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The future of app distribution in Linux: Snaps and Flatpak

Past year I heard lots about Snaps and Flatpak and finally decided to study it in details.
I was amazed how easy and flexible they are.

Both flatpak and snap aim for cross-distro app distribution but the order of their feature development differs based on their own priorities.

There was a time when you typed sudo apt-get install [package] (or yumpacmandnf, etc.) in your terminal, then, a list of dependencies of that package were shown and you were prompted if the installation should proceed. But that doesn’t mean that command line installation will disappear or these cross-distro apps will merge them. No, they are made for time saving in most and for the new linux-users due to their flexibility.

But now, and innovative revolution has risen: cross-distribution applications. This time, I will make a comparison of three major formats: Flatpak and Snaps.

Snap

Snap is a distribution independent package format created by Canonical for Ubuntu, with a first release in 2014. Since then, other major distributions like Arch, Gentoo and Fedora have also integrated support for the Snap framework.

The online app store Snapcraft can be used to find and install Snap packages. This centralized app store can be seen as both an advantage and disadvantage for Snap packages. It is great that a user has a single location where he can find all available Snap packages, but this app store is controlled and maintained solely by Canonical.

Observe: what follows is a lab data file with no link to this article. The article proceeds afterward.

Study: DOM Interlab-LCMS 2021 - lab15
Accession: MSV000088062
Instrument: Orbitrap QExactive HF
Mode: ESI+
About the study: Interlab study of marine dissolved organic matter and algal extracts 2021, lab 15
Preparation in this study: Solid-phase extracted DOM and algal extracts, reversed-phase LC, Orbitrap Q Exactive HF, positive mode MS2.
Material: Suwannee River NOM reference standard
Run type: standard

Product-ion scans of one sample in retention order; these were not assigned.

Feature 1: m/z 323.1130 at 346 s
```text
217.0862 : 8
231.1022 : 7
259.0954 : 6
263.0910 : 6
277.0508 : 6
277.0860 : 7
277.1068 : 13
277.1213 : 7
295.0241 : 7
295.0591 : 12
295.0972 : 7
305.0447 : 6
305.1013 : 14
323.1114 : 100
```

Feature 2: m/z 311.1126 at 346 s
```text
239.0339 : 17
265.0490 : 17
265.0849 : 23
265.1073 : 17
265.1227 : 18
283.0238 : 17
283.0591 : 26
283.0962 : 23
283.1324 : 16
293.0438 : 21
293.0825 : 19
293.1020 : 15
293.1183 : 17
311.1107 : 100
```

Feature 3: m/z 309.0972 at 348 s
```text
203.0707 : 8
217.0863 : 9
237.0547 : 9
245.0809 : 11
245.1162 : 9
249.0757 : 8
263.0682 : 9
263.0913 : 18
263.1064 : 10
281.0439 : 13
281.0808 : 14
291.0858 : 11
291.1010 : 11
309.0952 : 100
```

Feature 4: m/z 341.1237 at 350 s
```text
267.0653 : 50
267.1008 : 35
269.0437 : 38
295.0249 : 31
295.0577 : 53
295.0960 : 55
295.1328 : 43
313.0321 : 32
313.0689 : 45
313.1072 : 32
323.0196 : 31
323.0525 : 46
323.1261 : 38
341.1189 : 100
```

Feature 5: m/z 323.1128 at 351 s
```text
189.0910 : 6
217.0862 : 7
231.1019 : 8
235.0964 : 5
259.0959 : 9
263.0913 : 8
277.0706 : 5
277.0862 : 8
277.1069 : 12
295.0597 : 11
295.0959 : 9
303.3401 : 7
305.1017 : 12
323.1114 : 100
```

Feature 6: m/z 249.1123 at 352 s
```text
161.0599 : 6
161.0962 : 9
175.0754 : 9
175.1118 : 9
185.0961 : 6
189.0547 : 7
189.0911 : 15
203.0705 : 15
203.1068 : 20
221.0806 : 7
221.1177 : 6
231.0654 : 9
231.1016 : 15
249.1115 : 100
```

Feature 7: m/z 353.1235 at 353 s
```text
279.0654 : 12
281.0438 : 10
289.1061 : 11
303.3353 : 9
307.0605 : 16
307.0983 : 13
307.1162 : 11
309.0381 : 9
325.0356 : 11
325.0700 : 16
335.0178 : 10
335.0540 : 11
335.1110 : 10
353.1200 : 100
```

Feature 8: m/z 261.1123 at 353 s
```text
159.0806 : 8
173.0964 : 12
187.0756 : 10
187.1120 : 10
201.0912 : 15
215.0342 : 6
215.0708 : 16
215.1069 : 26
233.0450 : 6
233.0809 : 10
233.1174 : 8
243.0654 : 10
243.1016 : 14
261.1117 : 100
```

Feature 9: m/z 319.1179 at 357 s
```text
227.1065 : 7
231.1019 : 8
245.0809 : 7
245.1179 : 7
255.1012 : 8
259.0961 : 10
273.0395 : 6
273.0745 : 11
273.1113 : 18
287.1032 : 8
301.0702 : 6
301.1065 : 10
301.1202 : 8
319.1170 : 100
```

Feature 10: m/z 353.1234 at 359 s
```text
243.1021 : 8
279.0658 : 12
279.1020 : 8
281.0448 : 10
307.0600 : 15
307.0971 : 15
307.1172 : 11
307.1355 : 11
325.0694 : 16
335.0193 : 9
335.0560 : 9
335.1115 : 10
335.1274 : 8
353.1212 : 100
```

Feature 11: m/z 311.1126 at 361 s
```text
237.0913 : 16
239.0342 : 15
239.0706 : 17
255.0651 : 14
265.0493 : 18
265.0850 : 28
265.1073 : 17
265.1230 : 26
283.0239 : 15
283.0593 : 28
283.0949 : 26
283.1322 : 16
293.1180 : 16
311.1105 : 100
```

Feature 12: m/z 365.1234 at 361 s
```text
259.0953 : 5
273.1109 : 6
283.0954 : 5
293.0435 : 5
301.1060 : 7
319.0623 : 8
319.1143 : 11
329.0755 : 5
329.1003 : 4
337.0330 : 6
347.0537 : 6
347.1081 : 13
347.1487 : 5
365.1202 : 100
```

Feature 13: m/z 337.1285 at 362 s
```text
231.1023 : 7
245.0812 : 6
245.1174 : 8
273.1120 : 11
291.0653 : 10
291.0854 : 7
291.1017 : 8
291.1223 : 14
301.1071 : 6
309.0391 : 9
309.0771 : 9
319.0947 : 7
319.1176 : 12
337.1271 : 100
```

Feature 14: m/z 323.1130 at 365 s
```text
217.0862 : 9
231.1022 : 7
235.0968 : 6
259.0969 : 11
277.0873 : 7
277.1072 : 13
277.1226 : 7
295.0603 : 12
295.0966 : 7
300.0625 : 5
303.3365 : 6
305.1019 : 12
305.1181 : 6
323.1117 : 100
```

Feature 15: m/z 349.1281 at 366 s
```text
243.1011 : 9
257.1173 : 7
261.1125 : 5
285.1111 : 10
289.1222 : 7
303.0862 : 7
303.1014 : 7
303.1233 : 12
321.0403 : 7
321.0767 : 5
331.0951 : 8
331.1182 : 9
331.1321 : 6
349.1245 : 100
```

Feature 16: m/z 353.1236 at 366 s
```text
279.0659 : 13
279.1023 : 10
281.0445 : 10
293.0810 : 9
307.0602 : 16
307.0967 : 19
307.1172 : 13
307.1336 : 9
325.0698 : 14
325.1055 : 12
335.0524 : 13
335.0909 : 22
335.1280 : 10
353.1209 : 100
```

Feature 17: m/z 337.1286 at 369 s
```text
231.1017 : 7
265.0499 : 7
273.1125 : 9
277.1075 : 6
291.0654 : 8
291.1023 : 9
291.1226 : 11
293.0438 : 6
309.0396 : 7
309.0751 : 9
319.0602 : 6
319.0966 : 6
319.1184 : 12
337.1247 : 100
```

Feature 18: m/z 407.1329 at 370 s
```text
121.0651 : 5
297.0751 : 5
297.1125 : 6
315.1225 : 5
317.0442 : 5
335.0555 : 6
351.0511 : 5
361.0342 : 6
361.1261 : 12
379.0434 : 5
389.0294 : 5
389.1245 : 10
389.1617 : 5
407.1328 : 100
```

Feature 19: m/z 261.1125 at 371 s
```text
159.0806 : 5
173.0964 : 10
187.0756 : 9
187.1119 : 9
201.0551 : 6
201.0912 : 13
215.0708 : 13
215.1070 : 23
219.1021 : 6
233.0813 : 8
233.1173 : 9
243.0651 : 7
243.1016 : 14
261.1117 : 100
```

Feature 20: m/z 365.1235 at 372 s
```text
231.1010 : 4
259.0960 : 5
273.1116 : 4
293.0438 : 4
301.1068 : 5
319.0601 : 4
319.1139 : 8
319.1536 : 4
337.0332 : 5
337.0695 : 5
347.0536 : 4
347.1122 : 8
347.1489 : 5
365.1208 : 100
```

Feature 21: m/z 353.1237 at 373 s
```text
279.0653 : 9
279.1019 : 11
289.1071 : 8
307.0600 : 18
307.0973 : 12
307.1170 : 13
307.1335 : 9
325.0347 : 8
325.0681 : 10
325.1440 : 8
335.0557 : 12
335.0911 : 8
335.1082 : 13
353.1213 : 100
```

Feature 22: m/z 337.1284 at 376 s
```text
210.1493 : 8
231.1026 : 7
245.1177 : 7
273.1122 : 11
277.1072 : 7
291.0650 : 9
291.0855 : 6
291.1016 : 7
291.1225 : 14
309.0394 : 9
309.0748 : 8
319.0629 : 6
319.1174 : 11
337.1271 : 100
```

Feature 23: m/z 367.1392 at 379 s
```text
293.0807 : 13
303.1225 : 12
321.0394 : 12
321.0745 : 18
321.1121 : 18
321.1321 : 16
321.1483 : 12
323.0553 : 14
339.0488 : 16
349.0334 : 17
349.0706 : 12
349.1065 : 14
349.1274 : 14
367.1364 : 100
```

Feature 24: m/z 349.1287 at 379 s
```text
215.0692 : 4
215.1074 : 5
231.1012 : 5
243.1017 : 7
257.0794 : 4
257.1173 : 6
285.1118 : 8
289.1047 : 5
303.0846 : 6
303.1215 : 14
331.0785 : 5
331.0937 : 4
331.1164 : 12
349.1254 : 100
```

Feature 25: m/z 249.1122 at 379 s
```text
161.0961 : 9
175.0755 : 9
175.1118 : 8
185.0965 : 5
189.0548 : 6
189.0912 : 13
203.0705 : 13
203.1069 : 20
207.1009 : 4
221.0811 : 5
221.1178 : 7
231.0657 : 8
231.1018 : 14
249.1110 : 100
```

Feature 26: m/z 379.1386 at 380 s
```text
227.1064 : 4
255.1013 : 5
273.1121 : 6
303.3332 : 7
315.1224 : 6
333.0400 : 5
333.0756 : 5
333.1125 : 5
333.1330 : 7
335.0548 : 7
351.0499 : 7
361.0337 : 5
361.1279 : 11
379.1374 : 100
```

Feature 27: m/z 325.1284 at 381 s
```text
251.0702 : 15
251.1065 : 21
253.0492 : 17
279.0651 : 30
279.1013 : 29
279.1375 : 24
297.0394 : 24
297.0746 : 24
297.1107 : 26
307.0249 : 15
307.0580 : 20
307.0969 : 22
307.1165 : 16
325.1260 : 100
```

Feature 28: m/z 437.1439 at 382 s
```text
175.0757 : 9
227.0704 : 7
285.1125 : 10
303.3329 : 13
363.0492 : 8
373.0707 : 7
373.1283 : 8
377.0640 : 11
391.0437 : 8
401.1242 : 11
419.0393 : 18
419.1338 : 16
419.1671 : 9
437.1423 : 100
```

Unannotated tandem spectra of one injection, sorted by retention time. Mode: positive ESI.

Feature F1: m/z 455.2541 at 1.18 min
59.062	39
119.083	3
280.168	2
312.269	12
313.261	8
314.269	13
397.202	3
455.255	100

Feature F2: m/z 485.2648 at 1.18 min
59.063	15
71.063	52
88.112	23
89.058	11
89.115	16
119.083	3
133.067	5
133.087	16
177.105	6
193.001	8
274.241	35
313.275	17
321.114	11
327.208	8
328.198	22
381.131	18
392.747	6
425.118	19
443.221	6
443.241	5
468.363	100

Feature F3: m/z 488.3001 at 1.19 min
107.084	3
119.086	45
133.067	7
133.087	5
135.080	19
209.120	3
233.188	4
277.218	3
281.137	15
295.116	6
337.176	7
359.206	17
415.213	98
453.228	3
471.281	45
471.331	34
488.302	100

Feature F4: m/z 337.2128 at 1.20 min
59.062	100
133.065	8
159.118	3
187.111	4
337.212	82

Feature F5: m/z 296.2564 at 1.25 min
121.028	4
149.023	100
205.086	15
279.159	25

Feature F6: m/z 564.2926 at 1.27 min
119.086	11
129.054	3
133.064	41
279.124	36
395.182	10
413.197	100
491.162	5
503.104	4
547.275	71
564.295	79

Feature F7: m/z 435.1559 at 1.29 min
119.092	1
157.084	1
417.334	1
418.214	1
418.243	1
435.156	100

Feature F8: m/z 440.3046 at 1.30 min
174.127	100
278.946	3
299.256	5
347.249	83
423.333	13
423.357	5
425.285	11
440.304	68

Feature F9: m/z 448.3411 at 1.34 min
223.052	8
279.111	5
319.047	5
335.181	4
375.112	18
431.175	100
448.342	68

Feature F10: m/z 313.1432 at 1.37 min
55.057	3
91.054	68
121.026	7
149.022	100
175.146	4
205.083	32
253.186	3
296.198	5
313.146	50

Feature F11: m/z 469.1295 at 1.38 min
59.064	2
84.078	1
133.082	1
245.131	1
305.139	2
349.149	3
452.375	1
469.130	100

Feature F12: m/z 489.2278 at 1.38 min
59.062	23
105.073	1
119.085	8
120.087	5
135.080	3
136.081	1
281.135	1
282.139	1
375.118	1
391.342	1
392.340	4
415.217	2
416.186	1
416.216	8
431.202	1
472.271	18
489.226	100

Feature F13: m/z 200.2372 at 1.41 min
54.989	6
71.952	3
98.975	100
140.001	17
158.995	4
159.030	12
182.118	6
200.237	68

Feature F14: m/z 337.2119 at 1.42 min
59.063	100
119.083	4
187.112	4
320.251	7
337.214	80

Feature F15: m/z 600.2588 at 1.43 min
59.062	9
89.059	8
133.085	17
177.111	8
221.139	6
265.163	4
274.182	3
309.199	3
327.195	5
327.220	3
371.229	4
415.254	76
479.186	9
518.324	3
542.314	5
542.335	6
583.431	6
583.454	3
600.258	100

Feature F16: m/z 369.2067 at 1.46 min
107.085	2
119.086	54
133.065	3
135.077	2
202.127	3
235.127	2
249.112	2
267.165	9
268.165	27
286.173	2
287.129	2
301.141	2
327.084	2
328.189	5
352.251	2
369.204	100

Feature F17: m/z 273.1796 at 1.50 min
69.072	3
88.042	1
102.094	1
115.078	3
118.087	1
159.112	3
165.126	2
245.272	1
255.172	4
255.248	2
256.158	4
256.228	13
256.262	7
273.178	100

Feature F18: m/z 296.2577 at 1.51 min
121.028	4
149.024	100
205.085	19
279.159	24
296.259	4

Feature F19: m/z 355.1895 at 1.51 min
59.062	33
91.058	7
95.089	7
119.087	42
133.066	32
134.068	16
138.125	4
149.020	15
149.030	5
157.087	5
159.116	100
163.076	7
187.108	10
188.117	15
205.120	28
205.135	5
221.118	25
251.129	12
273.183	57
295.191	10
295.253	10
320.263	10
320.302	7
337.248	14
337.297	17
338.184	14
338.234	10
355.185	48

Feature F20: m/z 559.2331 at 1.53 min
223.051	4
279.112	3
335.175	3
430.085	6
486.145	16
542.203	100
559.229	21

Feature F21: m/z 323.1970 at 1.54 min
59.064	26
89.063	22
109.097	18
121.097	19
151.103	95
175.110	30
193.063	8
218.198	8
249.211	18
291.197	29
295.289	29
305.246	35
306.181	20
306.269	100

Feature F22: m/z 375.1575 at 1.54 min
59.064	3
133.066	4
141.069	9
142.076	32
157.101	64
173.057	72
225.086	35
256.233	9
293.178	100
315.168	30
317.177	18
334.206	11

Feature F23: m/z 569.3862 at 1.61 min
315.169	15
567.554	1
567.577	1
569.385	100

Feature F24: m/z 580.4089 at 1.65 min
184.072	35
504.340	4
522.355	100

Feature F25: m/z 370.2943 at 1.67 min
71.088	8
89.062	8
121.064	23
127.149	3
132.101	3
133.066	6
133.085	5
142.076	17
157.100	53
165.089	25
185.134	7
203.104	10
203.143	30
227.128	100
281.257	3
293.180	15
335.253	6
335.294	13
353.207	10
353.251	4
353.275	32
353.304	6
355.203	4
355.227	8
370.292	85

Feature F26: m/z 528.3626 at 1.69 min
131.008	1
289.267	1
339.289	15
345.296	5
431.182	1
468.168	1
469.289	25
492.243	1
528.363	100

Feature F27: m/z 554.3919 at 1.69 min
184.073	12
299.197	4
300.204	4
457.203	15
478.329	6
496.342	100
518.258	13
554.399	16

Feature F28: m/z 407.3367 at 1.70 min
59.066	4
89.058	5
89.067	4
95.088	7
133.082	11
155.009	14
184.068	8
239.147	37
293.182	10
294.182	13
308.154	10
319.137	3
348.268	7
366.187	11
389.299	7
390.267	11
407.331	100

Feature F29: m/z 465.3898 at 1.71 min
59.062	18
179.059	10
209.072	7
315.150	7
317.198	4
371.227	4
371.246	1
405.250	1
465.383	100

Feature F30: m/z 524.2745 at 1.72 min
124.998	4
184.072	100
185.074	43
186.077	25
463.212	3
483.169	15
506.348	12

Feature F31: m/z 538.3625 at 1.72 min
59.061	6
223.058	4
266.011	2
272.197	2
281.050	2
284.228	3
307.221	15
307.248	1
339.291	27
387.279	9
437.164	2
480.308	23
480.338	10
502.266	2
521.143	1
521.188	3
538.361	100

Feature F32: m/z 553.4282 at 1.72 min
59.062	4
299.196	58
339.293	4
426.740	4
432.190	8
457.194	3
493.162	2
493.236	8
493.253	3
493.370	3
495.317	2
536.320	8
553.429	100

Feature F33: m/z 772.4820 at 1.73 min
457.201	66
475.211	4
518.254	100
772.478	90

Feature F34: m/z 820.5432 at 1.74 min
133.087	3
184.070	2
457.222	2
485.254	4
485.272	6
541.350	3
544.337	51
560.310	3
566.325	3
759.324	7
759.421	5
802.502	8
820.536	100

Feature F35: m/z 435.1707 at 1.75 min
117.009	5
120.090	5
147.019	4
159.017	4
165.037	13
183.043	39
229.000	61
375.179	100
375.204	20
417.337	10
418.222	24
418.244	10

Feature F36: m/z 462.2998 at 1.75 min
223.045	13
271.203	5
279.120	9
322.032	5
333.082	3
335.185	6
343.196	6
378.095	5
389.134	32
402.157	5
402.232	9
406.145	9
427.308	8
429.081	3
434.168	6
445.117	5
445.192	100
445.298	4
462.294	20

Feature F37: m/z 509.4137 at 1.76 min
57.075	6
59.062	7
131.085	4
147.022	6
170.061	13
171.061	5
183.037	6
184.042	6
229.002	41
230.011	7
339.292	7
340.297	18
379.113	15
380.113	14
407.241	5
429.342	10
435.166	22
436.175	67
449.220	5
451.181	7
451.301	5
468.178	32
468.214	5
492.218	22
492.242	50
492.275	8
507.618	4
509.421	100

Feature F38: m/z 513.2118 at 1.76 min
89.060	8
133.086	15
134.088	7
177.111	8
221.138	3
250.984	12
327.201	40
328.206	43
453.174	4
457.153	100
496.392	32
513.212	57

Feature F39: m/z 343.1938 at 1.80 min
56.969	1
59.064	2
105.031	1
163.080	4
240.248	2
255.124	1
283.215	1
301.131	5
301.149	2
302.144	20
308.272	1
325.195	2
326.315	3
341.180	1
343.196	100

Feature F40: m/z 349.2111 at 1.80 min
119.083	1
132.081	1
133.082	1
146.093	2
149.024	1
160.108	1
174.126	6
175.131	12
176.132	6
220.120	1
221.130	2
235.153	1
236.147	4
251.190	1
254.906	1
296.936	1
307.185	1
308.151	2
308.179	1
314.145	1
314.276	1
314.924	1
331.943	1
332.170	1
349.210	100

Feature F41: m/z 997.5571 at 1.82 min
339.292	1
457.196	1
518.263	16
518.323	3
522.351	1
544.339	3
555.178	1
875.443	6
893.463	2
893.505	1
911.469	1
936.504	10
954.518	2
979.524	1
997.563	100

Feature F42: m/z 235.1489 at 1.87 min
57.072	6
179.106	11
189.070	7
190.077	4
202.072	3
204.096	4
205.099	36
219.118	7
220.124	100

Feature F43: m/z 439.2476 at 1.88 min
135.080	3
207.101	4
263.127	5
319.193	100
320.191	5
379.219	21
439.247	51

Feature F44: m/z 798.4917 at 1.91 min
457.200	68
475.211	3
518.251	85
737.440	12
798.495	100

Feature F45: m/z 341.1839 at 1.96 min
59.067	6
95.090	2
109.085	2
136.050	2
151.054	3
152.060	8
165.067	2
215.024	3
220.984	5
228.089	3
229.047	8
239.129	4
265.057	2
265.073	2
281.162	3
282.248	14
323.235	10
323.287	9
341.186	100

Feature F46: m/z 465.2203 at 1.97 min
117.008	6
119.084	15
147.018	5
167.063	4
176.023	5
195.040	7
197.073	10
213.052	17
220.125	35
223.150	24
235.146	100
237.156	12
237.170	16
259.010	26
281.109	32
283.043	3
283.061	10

On Snapcraft, developers can also find guides to help them with publishing their software as Snap packages. Both open and proprietary software can be published on the Snapcraft app store.

Besides Linux, Snap packages are also targeted towards IoT (internet of things) and embedded devices running Ubuntu Core, a minimalistic version of Ubuntu.

Based on the count provided by uappexplorer there are currently 1804 Snap packages available.

Flatpak

The Flatpak package format is developed as an independent open-source project, with a first release in 2015. The main contributor to the Flatpak project is Fedora, but the Flatpak framework is also supported by most major Linux distributions. You can find the Flatpak source code on Github.

The Flathub website can be used to find and install Flatpak packages. Although the Flatpak package format has no restrictions regarding open-source or proprietary software, the Flathub app store initially only allowed open-source software to be published on their website. Recently some proprietary software has made it into the app store as well.

In contrast to Snap’s single repository controlled by Canonical, Flatpak does allow you to use multiple repositories to install and update Flatpak packages from.

For general information on the Flatpak framework and for guides on how to publish Flatpak packages, refer to the Flatpak documentation.

One major disadvantage of Flatpak is that it does not have server support, unlike Snap and AppImage. It is reliant on certain desktop session services that are not available on most Linux servers.

On Flathub there are currently 418 Flatpak packages available, but because Flatpak does not have a single repository that contains all packages, the total amount of available Flatpak packages is likely higher.

In the next posts I will describe installation and managing process of both Snap and Flatpak

 

Published inLinuxSecurity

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